3 Takeaways from Lakers' March Performance

Zach Buckley@@ZachBuckleyNBANational NBA Featured ColumnistMarch 31, 2022

3 Takeaways from Lakers' March Performance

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    Gerald Herbert/Associated Press

    The disaster movie that is the Los Angeles Lakers' 2021-22 NBA season is trudging toward an uninspiring, increasingly inevitable conclusion.

    Beyond the presence of name-brand stars like LeBron James and Anthony Davis, there is zero reason to believe a turnaround is coming. The Lakers have trended down for two-plus months, following a mildly respectable (albeit disappointing) 21-19 start with a woeful 10-25 performance ever since.

    Tuesday's 128-110 loss to the Dallas Mavericks was the Lakers' 11th in March alone. That's the same number suffered by the Oklahoma City Thunder, a rebuilder that has shut down a big chunk of an already gutted roster in hopes of improving their draft-lottery odds.

    There's no hope left in Hollywood—just the following three things to take away from this frustrating stretch.

This Can't Work Without Anthony Davis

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    Cole Burston/Getty Images

    James has played on teams in which his presence alone was enough to keep things humming along. This is not one of them.

    Trust us: He has tried. Before an ankle injury got the better of him, his heavy lifting included pumping in the second-most points per game of his career—in his age-37 season, no less—and shouldering the Association's seventh-highest usage percentage, per Basketball Reference.

    But the one-man show isn't working, because it was never designed to do so. Instead, James was intended to serve in a two-player partnership at the top with Davis. That hasn't happened. The Brow's many battles with the injury bug have limited him to just 37 appearances—none since Feb. 16—in the team's 75 games. That breaks the formula of a team financially designed to be top-heavy.

    In a perfect world, Davis would either be co-starring for this squad or taking the torch from James and ascending to the throne. In reality, he's stuck on the sidelines, and this club has run out of ways to cover for his many absences.

The Rock-Bottom Basement Keeps Dropping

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    Jason Miller/Getty Images

    What is rock-bottom for these Lakers?

    Ask that question in the preseason, when pundits were picking this team to win the West, and maybe it would have been missing out on a top-four seed and opening the playoffs away from home. Pose it at midseason, and perhaps it would have involved being forced to earn a postseason spot in the Play-In Tournament.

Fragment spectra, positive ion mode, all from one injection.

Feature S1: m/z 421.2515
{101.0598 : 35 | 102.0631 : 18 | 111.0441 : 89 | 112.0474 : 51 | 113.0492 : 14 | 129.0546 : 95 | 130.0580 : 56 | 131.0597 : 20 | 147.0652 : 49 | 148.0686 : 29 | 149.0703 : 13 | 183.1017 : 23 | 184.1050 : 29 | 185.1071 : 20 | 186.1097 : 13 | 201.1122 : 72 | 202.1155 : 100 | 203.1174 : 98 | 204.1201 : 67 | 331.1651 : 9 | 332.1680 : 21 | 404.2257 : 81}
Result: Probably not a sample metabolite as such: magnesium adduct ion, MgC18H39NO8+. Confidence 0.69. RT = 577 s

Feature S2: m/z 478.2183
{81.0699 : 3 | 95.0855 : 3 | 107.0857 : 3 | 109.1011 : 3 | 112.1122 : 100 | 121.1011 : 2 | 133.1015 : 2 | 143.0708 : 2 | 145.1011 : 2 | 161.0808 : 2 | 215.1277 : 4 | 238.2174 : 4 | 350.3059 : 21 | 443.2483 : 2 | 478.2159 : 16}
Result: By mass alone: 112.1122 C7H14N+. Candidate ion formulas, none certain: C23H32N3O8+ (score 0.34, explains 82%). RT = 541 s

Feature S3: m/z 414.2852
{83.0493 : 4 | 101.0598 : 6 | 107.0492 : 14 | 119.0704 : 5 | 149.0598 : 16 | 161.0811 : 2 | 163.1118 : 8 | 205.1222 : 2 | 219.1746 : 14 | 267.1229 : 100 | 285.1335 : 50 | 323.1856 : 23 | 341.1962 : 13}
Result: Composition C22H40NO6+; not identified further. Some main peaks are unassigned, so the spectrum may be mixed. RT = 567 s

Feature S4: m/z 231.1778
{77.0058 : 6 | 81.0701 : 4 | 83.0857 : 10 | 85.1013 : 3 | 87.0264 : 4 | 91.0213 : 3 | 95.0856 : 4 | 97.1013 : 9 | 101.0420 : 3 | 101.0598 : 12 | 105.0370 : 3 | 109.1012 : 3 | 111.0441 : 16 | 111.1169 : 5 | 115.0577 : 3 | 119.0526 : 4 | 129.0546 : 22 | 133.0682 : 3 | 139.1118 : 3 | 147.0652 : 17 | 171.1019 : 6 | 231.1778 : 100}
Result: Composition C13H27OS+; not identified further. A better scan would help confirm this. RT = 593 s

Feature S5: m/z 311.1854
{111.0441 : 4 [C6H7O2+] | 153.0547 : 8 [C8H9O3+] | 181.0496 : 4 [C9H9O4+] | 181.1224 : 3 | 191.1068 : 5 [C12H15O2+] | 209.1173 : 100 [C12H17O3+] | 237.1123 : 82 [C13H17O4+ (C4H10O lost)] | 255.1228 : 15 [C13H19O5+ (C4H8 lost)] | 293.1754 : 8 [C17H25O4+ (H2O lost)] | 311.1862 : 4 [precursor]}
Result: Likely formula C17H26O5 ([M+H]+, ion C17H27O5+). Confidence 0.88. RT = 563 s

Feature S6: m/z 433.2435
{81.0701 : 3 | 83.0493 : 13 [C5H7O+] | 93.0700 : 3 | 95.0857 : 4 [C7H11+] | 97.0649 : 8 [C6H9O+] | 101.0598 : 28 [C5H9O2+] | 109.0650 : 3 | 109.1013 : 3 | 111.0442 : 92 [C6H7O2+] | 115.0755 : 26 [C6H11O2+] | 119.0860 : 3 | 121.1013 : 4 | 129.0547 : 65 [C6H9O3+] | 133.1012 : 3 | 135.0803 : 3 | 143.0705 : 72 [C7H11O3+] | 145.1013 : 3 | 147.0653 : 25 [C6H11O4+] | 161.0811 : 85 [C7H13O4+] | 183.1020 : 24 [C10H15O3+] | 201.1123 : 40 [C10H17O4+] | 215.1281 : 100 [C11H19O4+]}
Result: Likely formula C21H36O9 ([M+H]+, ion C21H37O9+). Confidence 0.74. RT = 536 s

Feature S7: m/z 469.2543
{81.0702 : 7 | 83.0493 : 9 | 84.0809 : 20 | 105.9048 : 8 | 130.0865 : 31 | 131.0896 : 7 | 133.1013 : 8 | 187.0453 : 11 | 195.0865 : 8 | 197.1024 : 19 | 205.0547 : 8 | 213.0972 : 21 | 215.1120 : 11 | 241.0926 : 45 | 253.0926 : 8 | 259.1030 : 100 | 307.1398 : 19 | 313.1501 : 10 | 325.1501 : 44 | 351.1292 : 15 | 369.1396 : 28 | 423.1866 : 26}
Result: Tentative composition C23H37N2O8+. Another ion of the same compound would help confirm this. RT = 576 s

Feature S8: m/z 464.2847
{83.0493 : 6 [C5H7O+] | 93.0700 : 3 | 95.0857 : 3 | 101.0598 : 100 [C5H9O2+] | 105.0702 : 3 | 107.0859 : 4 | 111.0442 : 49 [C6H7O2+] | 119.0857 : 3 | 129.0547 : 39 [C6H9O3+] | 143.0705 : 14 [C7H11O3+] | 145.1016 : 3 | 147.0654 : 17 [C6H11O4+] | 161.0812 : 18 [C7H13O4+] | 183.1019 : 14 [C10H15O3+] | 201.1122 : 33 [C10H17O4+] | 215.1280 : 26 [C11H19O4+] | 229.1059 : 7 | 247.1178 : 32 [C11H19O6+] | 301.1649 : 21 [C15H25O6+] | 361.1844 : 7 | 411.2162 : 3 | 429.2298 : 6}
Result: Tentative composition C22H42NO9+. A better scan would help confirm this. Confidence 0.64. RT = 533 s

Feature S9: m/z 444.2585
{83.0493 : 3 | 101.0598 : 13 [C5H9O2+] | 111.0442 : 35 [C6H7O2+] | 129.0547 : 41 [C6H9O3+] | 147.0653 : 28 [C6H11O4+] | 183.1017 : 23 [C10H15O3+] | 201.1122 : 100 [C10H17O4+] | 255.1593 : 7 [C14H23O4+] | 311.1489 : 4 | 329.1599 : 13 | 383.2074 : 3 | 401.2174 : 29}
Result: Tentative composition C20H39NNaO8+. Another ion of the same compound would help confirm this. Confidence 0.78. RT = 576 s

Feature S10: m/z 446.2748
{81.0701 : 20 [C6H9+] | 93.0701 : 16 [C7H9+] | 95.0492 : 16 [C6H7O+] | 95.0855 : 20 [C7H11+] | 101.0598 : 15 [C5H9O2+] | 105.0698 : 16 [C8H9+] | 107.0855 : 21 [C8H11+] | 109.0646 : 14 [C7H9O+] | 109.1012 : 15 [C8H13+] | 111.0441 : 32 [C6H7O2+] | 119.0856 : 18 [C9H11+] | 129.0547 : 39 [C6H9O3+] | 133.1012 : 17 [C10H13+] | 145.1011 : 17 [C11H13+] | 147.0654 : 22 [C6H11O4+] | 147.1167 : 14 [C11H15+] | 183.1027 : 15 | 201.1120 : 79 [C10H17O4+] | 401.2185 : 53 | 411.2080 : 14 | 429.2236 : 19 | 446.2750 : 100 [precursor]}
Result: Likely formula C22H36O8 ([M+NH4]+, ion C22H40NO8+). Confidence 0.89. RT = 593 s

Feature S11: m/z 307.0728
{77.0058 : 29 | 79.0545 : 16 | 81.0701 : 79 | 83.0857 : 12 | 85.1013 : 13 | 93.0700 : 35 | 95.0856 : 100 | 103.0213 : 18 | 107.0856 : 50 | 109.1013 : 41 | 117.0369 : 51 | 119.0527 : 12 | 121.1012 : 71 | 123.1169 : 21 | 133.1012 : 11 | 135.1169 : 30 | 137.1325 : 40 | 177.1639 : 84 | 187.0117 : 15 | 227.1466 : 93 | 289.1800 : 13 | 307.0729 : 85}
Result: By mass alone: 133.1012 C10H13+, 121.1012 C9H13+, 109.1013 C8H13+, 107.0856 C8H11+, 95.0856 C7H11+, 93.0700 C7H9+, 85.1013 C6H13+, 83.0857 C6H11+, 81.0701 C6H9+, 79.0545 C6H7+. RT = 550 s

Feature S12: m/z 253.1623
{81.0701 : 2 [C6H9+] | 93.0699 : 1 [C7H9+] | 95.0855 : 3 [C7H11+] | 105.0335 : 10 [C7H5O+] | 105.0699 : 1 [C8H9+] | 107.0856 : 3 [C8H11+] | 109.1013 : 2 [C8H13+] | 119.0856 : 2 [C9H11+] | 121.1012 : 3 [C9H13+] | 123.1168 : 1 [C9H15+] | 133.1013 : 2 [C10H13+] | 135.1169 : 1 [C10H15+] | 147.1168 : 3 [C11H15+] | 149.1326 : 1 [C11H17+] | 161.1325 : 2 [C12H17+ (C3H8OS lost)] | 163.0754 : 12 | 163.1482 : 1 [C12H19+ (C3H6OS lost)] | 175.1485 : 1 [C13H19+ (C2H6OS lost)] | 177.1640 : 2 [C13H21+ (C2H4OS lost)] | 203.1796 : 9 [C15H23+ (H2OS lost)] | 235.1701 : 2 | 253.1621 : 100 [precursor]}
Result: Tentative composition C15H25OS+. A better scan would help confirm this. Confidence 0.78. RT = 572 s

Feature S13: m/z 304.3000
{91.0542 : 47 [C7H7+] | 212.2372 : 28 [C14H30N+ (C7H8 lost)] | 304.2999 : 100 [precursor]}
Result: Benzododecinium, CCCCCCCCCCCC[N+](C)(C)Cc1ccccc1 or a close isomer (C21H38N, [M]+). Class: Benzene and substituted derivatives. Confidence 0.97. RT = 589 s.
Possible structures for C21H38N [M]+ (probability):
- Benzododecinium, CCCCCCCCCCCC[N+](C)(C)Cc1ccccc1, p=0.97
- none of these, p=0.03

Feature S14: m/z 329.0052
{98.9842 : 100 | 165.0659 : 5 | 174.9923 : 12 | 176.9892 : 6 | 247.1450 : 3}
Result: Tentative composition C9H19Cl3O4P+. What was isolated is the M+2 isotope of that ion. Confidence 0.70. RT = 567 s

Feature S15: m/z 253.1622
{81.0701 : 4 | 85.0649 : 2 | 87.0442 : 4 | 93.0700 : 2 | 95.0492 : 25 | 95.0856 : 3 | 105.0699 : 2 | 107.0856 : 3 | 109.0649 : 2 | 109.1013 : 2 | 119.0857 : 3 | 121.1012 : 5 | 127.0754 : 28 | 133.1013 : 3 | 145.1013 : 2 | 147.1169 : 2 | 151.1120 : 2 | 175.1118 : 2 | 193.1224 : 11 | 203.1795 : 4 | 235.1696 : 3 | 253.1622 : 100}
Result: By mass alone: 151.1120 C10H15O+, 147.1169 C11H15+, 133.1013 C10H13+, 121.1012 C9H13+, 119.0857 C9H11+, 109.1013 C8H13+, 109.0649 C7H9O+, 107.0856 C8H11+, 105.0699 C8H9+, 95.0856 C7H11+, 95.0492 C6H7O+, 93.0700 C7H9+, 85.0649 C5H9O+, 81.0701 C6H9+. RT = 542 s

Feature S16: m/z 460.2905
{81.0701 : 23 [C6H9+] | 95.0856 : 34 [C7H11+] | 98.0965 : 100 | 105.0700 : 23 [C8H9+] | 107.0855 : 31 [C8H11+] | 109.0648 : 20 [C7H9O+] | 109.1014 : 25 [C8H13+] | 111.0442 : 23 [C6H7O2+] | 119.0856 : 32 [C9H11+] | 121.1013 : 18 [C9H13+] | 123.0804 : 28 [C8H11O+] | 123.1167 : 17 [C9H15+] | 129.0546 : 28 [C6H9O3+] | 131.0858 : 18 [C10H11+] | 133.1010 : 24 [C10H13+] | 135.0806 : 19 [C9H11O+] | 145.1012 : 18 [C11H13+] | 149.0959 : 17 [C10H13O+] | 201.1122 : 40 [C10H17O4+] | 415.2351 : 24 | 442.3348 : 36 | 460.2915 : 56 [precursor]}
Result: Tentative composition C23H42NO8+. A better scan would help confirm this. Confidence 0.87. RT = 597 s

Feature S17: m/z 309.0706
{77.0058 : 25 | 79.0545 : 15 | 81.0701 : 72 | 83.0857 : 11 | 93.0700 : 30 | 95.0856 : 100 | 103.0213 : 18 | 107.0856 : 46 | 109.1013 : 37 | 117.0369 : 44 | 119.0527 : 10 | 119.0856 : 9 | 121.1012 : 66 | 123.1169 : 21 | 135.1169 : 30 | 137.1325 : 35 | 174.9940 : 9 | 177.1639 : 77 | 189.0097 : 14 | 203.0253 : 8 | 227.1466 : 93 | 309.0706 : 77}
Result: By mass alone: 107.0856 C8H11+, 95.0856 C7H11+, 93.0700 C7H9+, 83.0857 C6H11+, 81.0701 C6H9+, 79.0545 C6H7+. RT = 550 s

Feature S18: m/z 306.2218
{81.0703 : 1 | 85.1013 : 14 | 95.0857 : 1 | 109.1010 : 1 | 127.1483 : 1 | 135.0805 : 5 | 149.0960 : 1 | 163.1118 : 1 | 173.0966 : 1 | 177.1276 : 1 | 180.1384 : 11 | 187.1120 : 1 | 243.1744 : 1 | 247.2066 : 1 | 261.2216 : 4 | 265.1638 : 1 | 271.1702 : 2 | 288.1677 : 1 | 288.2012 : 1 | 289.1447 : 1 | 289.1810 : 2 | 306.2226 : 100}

Fast-forward to now, though, and even the Play-In Tournament might be out of reach. Tuesday's loss put the Lakers into a virtual tie with the San Antonio Spurs, but the latter owns the tiebreaker—plus a (slightly) easier schedule the rest of the way.

    "We are who we are," James told reporters after the Lakers blew a 20-point halftime lead against the New Orleans Pelicans on Sunday. "There's not much of a process...it's frustrating, obviously. But we are who we are; it's not like trying to figure out something more than that."

    The Lakers look broken beyond repair. The front office will have a hard time fixing that this summer.

Malik Monk Has Been a Bright Spot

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    Ron Jenkins/Getty Images

    Dating back to last summer's blockbuster trade for Russell Westbrook, the Lakers haven't guessed right on much of late. But their minimal investment in scoring guard Malik Monk has at least exceeded expectations.

    The fifth-year guard is turning his stat sheet into a string of personal bests, thanks in no small part to the strides he has made with consistency. He has always been a spark plug, but those sparks are igniting flames with increasing frequency.

    He seems destined to end this season on a high note too. His 28-point performance Tuesday pushed his March average to 16.3 points per game, and he has matched that volume with equally impressive efficiency. His shooting slash is a robust 49.7/39.4/84.2, and he is more than doubling his 1.6 turnovers with 3.5 assists.

    The Lakers are limited in what they can pay him this offseason, but they will likely do whatever they can to make it happen. His net efficiency differential paces all of their rotation players at a healthy plus-8.2 points per 100 possessions, per NBA.com.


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